Training the Transverse Abdominis for Performance: No Need for Isolation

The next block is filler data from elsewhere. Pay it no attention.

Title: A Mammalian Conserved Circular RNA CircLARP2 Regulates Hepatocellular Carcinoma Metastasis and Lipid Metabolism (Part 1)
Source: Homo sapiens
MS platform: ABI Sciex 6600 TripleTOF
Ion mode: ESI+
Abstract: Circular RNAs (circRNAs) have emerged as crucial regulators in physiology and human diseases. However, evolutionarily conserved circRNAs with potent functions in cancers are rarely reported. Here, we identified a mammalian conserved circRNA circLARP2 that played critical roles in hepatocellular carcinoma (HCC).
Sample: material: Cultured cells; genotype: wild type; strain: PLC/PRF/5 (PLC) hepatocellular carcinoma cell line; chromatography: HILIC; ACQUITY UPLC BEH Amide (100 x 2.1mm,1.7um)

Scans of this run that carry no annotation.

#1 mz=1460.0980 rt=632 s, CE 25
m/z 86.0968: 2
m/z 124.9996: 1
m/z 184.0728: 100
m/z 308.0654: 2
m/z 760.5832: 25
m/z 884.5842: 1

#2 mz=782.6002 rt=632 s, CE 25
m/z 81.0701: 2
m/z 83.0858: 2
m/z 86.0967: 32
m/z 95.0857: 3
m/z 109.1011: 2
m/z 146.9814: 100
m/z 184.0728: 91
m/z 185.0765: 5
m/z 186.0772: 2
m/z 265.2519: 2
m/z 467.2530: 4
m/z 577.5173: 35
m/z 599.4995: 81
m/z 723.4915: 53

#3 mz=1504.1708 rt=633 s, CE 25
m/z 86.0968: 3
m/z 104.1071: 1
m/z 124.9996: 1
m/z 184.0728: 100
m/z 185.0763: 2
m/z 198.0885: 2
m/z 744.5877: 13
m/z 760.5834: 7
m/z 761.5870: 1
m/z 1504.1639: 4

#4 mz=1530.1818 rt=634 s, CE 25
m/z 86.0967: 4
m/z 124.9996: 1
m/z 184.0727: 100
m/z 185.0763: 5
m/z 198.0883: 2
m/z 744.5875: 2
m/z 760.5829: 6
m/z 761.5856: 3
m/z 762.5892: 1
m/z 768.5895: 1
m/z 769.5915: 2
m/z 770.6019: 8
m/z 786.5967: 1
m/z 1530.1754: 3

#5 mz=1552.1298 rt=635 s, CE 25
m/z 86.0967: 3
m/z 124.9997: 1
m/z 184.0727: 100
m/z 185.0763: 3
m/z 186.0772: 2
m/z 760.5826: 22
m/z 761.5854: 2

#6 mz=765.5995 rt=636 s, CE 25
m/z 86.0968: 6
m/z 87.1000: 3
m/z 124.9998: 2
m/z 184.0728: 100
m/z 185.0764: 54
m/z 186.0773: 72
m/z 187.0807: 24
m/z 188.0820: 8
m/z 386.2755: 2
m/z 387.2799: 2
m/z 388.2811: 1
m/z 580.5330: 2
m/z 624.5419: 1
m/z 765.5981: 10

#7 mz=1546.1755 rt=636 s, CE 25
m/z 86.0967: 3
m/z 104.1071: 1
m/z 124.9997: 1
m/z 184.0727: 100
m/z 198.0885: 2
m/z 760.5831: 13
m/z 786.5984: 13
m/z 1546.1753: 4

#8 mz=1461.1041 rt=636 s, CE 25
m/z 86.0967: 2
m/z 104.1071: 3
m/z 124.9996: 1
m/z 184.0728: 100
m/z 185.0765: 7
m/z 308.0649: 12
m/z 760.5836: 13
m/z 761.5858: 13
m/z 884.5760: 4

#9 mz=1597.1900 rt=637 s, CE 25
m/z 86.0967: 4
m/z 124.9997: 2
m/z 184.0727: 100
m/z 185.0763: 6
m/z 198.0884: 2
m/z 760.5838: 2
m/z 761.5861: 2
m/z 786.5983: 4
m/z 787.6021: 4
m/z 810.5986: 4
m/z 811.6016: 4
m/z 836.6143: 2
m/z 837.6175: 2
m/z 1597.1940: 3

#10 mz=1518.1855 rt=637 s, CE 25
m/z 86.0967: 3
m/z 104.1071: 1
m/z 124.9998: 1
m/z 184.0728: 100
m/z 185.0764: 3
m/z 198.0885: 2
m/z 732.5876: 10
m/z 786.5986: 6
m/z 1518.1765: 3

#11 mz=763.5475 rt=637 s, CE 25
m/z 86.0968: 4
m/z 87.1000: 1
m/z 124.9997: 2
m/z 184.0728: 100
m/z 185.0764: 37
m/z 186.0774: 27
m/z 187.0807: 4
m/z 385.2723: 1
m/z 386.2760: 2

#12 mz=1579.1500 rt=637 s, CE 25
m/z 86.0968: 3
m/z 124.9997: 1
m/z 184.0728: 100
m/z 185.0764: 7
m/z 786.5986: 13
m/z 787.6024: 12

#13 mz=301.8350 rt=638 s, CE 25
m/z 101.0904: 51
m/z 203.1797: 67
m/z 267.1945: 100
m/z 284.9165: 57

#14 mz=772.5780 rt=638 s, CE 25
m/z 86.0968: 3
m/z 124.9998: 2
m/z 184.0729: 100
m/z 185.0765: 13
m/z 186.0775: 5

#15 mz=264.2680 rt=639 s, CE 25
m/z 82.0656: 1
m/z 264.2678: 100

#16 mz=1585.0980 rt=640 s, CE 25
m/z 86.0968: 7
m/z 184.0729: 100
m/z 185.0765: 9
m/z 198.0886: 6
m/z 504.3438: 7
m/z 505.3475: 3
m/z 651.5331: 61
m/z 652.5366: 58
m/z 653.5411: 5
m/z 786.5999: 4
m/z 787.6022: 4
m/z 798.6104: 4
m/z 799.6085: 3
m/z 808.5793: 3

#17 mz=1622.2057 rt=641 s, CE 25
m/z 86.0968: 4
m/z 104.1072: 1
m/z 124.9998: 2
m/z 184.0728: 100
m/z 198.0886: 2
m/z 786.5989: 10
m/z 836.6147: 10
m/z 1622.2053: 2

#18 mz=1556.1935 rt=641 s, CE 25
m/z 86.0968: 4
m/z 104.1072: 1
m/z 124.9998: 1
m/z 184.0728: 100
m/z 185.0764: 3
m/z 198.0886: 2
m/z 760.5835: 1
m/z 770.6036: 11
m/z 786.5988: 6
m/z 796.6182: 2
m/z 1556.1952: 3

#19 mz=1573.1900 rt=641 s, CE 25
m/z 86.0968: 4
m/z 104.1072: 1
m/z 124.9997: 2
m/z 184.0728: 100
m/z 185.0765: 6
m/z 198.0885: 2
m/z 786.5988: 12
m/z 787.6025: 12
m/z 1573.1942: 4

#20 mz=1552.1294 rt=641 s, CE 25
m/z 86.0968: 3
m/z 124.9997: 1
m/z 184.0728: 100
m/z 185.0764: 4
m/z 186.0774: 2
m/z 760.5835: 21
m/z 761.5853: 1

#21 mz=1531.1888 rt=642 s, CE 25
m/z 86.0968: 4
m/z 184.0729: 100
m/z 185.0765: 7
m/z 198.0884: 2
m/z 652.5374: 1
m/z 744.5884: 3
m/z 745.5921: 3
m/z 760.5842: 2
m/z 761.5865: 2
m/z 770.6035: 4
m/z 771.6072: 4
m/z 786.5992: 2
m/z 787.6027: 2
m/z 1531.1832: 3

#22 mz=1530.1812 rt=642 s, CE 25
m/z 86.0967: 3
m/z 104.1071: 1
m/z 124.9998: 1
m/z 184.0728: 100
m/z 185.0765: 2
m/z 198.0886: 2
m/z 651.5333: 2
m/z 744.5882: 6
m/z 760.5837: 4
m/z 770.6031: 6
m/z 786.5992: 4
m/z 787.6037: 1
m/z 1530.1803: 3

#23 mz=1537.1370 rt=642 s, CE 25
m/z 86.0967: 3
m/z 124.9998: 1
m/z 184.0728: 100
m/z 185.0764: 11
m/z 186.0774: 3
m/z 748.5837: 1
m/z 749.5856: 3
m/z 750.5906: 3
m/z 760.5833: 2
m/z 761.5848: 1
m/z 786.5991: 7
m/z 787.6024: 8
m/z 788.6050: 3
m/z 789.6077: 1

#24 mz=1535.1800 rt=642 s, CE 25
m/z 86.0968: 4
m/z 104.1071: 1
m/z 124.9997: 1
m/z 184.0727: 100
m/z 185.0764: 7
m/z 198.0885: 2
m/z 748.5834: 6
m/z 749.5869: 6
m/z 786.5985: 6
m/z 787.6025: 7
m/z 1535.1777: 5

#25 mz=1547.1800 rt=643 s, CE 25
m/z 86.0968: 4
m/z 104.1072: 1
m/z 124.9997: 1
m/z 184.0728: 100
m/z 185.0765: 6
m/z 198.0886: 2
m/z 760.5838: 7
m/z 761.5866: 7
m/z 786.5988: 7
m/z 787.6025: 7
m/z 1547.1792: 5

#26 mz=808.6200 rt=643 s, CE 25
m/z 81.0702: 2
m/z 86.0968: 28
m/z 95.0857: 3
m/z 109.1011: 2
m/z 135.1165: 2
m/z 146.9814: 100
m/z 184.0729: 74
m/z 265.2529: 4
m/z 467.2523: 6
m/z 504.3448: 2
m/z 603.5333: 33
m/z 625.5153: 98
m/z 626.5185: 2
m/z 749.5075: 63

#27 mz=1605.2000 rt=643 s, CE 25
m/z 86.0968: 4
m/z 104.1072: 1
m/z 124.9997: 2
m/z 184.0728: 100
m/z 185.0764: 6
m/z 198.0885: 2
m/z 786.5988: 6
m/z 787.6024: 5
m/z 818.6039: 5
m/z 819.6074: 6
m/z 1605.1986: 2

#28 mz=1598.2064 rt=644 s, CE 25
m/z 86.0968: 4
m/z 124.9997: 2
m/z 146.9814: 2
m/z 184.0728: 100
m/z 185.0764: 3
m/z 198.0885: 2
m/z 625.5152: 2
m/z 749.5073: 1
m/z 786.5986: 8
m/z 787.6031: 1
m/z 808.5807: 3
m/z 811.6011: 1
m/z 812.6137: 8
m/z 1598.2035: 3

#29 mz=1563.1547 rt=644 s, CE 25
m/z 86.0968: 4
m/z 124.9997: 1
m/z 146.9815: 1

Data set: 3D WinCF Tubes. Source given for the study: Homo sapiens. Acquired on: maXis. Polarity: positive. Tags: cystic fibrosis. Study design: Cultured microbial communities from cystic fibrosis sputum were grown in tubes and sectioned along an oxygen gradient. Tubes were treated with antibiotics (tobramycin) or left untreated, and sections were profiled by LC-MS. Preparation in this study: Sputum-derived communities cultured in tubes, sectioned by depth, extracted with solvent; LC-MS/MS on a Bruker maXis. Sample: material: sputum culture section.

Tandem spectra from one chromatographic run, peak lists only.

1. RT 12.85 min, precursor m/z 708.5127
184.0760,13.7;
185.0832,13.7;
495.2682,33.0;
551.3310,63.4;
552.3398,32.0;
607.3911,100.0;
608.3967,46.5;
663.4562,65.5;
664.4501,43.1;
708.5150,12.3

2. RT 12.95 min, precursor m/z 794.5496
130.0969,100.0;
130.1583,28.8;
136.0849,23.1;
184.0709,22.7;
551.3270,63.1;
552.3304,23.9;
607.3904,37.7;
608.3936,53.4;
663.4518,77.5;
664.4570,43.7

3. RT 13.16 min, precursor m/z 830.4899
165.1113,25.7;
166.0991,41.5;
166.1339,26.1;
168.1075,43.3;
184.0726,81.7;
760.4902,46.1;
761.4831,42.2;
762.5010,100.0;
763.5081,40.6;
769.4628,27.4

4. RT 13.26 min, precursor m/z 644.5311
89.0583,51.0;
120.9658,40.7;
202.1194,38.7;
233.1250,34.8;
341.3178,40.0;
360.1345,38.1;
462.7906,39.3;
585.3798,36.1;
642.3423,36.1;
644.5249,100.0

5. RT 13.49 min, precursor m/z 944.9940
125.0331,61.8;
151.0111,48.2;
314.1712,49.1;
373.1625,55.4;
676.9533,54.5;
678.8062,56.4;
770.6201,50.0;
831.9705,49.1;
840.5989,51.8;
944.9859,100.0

The transverse abdominis and the abdominal obliques make up the abdominal wall musculature that work together in creating a “hoop” stress. This increases stability of the lumbar spine when moving to minimize loads. I was asked the other day, “How important is it to train the transverse abdominis in isolation?” The question was asked because an athlete was witnessed performing a strength routine and was told they weren’t activating their transverse abdominis (TA) by an observer. The observer also suggested that he could train endurance athletes to use this muscle while running to enhance stability. I was amazed and a bit skeptical when I heard this for a number of reasons. How could he tell she wasn’t using her TA? Was he looking for the drawing in or abdominal hollowing motion? If so, then that doesn’t seem like a reliable determinant in observing if this muscle is activating. Also, how does he train athletes to consciously activate their TA when running? If he does employ the hollowing technique, then I would love to see him hold that position when trying to race a 5k. TA training became a fad a few years back when it was found that low back pain patients had a correlation with motor control deficits in this muscle. Therapists and strength professionals began recommending TA isolation exercises using the “drawing in technique” to strengthen and better recruit this muscle thinking that it would enhance stability to prevent the incidence of low back pain. Problem is that it becomes increasingly difficult to hold the drawing in motion when performing multi-planar tasks (like running) and as the abdominal wall stiffens to maintain stability, the abdominal wall muscles bind together. So why perform isolation training for a muscle that acts in accordance with its abdominal brethren? Stuart McGill, probably the world’s foremost expert and researcher on low back and abdominal mechanics, found that the abdominal bracing technique is much more effective than the abdominal hollowing technique as it recruits the obliques in addition to the TA as opposed to the TA by itself. Bracing is performed by creating a co-contraction tightening of the TA and obliques without drawing in or pushing out the abdominals. Try it for yourself: Stand on one foot and have someone push you lightly from behind, using both the hollowing and bracing techniques. Do you have more stability when bracing or when hollowing? It is also important to remember that when referring to stability (and which muscle is most important for this task), it is always relative to a specific moment in time. So when training the transverse abdominis for sports performance stability, it is better to train the abdominal wall as a group utilizing planks, side bridges, and leg extensions from a quadruped position, than trying to train each muscle in isolation.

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